By Sherouq Sadeqi (with photos) PARIS, March 5 (KUNA) -- A young Kuwaiti woman researcher in life sciences received here Wednesday with another 14 ladies from world countries, including Lebanon and Morocco, the 2008 UNESCO-LOreal Fellowship For Women in Science.
Dr. Jamillah Zamoon, who is an assistant professor at Kuwait University (KU), received USD 40,000, which will be granted to her over a period of two years to pursue her research in a host laboratory abroad to continue her scientific career in structural biology: characterization of a protein with healing properties that is produced by catfish.
In an exclusive statement to KUNA, Dr. Zamoon, who has a PhD in biochemistry, said that one of the conditions to win the fellowship was to present original project that is important to people of your region.
She indicated that the project she submitted is a continuation of a discovery made by a senior member at her department, Professor Jassem Al-Hassan, who discovered a Kuwaiti catfish species that has particular mucus it produces in its skin that will aid in healing diabetic foot ulcers.
She added that the project has been chosen as it was considered "very original and specific to the region as far as it is being a Kuwaiti catfish species." "The remedy has shown to work by a senior member at KU and I would like to pick up where he has started as far as figuring out how does that remedy work, " Dr. Zamoon stressed.
As for when she was informed about her fellowship and that she has already received half of the USD 40,000 and will leaving next Wednesday to Chicago to work at Rosalind Franklin University of Science and Medicine.
She said that "in Chicago I will be working on a related project and learn biochemical and biophysical techniques and once I master them I will be taking that knowledge back home to apply it to our Kuwaiti system as far as trying to figure out how this remedy is working using the tools I have learnt." Dr. Zamoon expressed her extreme happiness to be the first to represent Kuwait in this award, saying that once she returns to Kuwait she will feel that she has "a stronger background" on this research.
"I would like thank the Kuwaiti government for providing all the educational mean and hope that the next generation benefits from these opportunities provided by our government, especially that Kuwaiti women and men are in a very special and privileged position to be able to do this kind of work," Dr. Zamoon emphasized.
She stressed that many people in the world would like to do so much but do not have the funds to do so "therefore we need to give back to our country by making use of what we have in a good way and to do good science for the better of man kind and also to elevate our status worldwide." She indicated that after her fellowship, she will return to KU to continue her teaching and research activities in structural biology.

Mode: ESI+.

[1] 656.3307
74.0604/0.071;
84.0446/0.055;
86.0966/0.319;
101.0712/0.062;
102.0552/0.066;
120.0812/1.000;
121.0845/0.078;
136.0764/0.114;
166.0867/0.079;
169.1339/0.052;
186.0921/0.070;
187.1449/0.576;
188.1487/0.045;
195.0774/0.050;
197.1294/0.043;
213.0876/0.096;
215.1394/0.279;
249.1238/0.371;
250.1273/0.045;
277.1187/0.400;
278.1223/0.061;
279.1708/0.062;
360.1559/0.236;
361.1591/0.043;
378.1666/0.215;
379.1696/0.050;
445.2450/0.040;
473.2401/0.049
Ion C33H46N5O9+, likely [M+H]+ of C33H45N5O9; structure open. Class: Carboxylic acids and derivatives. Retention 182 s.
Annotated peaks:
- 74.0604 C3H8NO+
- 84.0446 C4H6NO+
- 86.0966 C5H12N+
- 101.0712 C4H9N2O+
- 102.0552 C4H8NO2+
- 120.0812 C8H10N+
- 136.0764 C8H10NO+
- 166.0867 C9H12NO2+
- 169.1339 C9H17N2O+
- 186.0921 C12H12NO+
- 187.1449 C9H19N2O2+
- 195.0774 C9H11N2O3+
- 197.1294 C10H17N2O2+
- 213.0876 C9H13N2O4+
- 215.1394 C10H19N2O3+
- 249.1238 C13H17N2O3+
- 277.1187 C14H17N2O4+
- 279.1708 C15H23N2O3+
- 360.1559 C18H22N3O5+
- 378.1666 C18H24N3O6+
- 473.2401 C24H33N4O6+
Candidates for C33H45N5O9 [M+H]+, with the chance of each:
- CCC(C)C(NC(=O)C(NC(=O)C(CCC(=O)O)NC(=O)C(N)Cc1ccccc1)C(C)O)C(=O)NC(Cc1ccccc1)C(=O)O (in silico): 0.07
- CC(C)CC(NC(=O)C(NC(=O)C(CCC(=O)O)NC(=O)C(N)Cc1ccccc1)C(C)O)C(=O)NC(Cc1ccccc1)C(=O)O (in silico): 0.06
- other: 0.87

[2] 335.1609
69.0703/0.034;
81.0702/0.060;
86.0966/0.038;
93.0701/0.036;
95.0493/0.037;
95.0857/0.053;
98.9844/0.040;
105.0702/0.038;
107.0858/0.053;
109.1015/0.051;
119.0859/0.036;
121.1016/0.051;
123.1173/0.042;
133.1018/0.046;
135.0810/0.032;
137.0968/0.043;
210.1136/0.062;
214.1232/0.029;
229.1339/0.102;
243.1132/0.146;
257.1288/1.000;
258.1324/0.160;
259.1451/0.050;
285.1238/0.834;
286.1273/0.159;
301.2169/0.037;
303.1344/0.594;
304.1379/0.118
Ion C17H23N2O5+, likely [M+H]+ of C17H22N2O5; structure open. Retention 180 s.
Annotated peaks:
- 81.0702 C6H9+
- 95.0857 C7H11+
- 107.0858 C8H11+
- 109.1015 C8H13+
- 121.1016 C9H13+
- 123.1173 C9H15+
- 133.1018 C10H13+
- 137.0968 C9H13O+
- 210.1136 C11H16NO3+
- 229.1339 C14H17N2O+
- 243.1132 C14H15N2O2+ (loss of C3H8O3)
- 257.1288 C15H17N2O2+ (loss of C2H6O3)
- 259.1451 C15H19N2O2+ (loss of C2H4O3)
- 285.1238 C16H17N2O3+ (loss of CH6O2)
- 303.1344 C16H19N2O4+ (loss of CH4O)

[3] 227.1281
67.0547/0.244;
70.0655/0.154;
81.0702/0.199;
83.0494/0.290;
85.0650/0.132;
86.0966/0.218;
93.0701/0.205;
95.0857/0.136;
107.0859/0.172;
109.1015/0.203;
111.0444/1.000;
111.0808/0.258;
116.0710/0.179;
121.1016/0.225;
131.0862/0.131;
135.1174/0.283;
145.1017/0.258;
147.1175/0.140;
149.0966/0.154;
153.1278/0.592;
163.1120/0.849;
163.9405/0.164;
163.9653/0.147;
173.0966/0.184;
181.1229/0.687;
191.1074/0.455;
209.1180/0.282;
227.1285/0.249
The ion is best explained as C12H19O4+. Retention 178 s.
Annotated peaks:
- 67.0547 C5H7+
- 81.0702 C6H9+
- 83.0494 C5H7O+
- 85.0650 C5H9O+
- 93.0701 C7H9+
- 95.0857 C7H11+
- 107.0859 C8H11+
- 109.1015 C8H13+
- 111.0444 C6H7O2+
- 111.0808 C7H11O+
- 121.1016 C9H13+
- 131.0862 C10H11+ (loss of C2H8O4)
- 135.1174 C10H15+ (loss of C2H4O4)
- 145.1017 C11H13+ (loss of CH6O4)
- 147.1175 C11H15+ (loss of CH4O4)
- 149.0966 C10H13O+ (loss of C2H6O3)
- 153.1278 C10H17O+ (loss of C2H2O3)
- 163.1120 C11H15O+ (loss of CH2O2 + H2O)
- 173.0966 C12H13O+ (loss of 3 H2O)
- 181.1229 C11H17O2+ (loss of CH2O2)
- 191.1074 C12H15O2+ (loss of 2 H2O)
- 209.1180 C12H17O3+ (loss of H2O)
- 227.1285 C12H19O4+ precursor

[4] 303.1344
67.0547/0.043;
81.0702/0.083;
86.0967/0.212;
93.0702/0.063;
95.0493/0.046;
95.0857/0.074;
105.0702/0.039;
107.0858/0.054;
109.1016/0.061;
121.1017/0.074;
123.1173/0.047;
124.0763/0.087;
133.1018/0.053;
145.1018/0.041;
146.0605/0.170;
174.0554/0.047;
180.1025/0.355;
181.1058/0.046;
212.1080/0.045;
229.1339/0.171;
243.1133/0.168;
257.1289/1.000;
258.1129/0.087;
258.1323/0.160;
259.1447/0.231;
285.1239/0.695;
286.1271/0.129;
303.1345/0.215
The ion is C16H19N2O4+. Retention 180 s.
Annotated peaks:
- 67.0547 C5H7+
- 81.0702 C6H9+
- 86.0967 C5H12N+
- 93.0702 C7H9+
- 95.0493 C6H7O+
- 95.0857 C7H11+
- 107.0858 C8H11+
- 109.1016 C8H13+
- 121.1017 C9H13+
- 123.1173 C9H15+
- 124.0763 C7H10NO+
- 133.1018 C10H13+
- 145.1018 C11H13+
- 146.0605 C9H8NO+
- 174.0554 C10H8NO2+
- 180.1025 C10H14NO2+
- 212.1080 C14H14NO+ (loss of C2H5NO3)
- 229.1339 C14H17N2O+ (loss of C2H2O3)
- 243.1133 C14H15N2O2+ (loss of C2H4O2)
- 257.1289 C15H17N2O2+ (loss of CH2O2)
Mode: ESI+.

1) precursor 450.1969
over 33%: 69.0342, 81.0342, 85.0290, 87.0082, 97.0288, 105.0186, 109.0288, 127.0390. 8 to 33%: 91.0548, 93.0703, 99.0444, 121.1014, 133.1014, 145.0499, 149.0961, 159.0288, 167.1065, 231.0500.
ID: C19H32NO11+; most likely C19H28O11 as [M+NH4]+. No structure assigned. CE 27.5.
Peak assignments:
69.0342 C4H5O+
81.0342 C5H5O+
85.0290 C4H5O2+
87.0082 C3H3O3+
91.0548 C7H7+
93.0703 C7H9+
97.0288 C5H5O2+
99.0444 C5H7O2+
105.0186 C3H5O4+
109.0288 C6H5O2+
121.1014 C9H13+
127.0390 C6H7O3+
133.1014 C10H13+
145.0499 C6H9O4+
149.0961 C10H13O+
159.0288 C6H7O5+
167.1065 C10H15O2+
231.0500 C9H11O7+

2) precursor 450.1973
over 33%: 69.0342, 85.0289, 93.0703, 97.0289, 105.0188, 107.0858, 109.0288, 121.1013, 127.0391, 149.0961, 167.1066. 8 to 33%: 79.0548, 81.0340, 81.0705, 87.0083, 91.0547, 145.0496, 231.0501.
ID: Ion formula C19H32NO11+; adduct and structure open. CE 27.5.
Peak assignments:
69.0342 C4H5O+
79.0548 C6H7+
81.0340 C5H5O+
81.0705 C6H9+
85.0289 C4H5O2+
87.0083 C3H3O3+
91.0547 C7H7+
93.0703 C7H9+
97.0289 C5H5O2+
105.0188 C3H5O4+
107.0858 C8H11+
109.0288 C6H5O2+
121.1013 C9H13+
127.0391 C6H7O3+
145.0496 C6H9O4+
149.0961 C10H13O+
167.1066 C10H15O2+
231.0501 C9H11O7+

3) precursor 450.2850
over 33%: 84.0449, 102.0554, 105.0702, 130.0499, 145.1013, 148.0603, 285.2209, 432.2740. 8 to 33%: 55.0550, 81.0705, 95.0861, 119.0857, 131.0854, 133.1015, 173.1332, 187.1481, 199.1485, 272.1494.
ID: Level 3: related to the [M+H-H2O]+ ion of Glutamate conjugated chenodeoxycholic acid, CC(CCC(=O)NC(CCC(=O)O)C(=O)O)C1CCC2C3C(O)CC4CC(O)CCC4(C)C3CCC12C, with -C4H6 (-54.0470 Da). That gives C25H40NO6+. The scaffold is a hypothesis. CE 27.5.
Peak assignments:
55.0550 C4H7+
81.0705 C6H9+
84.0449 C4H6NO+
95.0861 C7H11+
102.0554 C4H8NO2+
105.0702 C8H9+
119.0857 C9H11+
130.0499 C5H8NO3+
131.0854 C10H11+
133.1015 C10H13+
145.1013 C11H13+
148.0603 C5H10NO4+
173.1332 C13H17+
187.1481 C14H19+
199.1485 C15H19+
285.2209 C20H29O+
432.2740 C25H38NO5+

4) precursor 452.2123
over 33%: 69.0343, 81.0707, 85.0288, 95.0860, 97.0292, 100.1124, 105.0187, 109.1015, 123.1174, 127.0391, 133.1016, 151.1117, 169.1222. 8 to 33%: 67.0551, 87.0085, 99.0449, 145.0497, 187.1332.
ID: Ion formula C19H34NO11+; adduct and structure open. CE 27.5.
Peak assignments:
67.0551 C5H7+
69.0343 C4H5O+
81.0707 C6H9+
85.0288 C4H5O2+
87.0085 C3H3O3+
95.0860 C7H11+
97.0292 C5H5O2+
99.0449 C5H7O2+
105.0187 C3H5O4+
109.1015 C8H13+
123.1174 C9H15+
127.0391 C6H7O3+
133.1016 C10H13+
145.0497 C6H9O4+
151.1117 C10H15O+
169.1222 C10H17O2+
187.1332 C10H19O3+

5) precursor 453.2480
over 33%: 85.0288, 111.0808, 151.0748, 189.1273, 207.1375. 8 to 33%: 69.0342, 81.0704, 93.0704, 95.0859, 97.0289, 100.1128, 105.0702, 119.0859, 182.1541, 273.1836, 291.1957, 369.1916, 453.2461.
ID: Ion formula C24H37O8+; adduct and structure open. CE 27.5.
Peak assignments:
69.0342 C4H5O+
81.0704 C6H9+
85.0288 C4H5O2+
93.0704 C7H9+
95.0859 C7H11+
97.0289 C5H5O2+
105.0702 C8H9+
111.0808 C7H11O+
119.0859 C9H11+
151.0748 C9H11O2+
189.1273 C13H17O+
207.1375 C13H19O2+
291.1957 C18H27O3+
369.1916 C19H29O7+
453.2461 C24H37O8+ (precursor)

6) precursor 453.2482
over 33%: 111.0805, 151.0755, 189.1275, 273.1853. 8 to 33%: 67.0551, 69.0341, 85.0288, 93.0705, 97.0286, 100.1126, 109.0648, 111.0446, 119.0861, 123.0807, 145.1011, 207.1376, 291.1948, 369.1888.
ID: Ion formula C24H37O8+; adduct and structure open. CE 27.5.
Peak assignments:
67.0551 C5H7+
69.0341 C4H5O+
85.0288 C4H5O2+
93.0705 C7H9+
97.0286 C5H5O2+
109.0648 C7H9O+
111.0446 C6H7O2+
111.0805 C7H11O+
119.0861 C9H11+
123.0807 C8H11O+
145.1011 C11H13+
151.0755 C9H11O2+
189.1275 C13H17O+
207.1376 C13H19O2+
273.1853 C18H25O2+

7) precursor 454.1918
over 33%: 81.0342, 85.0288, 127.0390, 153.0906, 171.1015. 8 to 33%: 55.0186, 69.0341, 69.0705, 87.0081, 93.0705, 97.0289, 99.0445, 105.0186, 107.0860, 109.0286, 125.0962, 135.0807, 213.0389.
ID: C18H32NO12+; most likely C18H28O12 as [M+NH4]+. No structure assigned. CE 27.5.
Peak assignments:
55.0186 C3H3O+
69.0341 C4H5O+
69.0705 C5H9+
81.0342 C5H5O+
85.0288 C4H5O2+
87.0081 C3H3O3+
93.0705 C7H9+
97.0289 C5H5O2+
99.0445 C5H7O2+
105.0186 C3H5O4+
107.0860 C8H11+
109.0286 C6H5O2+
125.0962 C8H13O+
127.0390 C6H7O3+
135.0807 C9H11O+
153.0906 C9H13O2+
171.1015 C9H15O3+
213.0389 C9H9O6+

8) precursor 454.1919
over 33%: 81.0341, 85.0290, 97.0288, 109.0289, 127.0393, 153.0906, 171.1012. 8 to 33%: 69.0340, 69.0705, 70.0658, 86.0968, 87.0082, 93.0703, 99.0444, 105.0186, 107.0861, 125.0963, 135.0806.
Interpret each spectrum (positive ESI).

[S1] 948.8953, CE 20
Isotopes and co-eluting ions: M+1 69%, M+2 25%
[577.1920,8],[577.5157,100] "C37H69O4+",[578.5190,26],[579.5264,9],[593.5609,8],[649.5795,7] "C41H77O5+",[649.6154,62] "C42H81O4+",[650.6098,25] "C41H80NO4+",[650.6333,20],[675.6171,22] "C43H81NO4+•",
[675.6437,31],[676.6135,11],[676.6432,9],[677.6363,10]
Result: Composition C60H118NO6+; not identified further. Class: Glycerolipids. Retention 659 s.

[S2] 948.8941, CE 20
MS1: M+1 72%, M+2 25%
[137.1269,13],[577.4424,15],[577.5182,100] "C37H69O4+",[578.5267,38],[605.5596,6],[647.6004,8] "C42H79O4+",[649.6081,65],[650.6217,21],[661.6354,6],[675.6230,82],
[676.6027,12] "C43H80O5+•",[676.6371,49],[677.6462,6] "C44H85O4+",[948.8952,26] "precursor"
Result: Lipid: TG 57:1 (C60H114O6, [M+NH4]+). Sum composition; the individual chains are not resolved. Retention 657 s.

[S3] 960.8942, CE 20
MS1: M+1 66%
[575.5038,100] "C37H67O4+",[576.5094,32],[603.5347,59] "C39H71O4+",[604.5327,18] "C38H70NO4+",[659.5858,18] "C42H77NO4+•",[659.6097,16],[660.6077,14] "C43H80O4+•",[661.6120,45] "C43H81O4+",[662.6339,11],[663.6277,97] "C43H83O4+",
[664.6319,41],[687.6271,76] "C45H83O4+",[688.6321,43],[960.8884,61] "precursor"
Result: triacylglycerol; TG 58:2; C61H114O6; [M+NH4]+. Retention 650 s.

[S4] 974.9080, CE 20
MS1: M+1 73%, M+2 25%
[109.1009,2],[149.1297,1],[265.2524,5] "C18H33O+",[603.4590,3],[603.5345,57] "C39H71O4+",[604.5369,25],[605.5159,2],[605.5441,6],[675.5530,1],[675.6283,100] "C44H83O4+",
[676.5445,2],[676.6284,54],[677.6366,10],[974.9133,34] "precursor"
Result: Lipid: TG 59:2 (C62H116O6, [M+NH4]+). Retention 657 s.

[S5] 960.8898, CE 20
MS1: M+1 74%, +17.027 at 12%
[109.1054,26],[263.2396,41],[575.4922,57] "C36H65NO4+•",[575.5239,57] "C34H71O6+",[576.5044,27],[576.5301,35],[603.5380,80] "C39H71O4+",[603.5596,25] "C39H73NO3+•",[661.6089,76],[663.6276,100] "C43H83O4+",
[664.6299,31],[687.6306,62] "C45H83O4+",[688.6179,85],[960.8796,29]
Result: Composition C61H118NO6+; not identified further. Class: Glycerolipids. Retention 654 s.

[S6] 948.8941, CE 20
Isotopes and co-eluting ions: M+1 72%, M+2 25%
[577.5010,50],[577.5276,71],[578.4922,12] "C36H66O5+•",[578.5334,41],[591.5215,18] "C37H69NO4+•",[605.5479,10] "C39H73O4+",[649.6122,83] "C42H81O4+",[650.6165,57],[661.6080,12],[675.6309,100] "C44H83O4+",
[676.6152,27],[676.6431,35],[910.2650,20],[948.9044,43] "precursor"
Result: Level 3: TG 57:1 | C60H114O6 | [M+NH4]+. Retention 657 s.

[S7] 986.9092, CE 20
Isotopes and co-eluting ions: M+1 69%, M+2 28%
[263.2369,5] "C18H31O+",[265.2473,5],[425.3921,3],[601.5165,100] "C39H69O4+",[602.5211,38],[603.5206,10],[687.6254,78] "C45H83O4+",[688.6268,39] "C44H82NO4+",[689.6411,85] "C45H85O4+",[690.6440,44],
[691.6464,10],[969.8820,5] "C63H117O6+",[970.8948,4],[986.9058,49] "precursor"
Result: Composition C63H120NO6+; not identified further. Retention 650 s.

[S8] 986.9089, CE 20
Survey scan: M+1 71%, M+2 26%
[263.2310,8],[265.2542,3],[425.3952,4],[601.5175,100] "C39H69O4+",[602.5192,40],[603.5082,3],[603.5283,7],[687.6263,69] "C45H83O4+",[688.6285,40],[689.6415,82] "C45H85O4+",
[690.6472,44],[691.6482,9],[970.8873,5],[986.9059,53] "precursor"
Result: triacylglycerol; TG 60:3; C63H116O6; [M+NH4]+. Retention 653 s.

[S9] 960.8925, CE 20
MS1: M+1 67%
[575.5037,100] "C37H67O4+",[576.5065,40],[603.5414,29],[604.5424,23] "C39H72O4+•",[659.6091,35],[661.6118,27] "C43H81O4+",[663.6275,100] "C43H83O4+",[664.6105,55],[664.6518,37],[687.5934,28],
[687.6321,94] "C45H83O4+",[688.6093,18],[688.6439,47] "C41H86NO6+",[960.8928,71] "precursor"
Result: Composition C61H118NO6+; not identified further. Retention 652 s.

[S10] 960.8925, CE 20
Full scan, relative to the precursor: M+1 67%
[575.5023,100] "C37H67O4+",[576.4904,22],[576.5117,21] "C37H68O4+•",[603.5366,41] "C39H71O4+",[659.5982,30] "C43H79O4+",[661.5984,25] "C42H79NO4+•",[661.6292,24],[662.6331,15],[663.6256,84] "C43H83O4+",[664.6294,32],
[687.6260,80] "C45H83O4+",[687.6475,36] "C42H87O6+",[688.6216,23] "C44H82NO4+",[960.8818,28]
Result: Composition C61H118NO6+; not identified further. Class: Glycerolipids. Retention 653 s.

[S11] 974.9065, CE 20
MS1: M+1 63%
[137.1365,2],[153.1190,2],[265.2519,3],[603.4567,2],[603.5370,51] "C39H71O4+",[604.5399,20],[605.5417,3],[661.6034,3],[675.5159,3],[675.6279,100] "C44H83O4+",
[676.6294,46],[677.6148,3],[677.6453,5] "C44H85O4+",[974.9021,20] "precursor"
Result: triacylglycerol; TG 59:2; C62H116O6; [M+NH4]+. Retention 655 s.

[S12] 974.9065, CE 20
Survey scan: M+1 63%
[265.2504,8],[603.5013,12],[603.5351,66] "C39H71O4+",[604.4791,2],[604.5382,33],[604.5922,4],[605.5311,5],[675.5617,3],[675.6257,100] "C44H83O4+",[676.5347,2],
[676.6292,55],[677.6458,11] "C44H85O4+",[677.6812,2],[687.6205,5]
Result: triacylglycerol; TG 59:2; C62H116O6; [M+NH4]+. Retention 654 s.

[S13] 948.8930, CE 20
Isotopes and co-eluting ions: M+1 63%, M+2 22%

According to reports, diabetes affects about 246 million people in the world and is associated with chronic wounds in the front limbs that often require amputation.
For his part, the charge daffaires of the permanent delegate to UNESCO Dr. Mohammed Al-Shatti told KUNA that the selection of Dr. Zamoon for the fellowship "reflects the pioneering role of Kuwaiti women as they have achieved many accomplishments in many domains, including science." He indicated that the UNESCO-LOreal Fellowships embodies the cooperation between the private sector and UNESCO as it is considered a "main pillar" of the organizations mission regarding boosting and shedding light the role of women in the different activities of UNESCO.
Dr. Al-Shatti added that this partnership, which was launched in 2001, recognizes and supports young women post-doctoral students through a two-year fellowship program worth USD 40,000 for each fellow to help them pursue their scientific career.
The fellowship program aims at supporting the scientific vocations of young women to give them the opportunity to build international networks in the scientific community and to gain crucial experience that they can bring back and share with others in their countries.
The Fellowship beneficiaries are geographically spread and since its creation in 2000, Fellowships have been awarded to 120 women from 67 countries. (end) si.rk KUNA 060017 Mar 08NNNN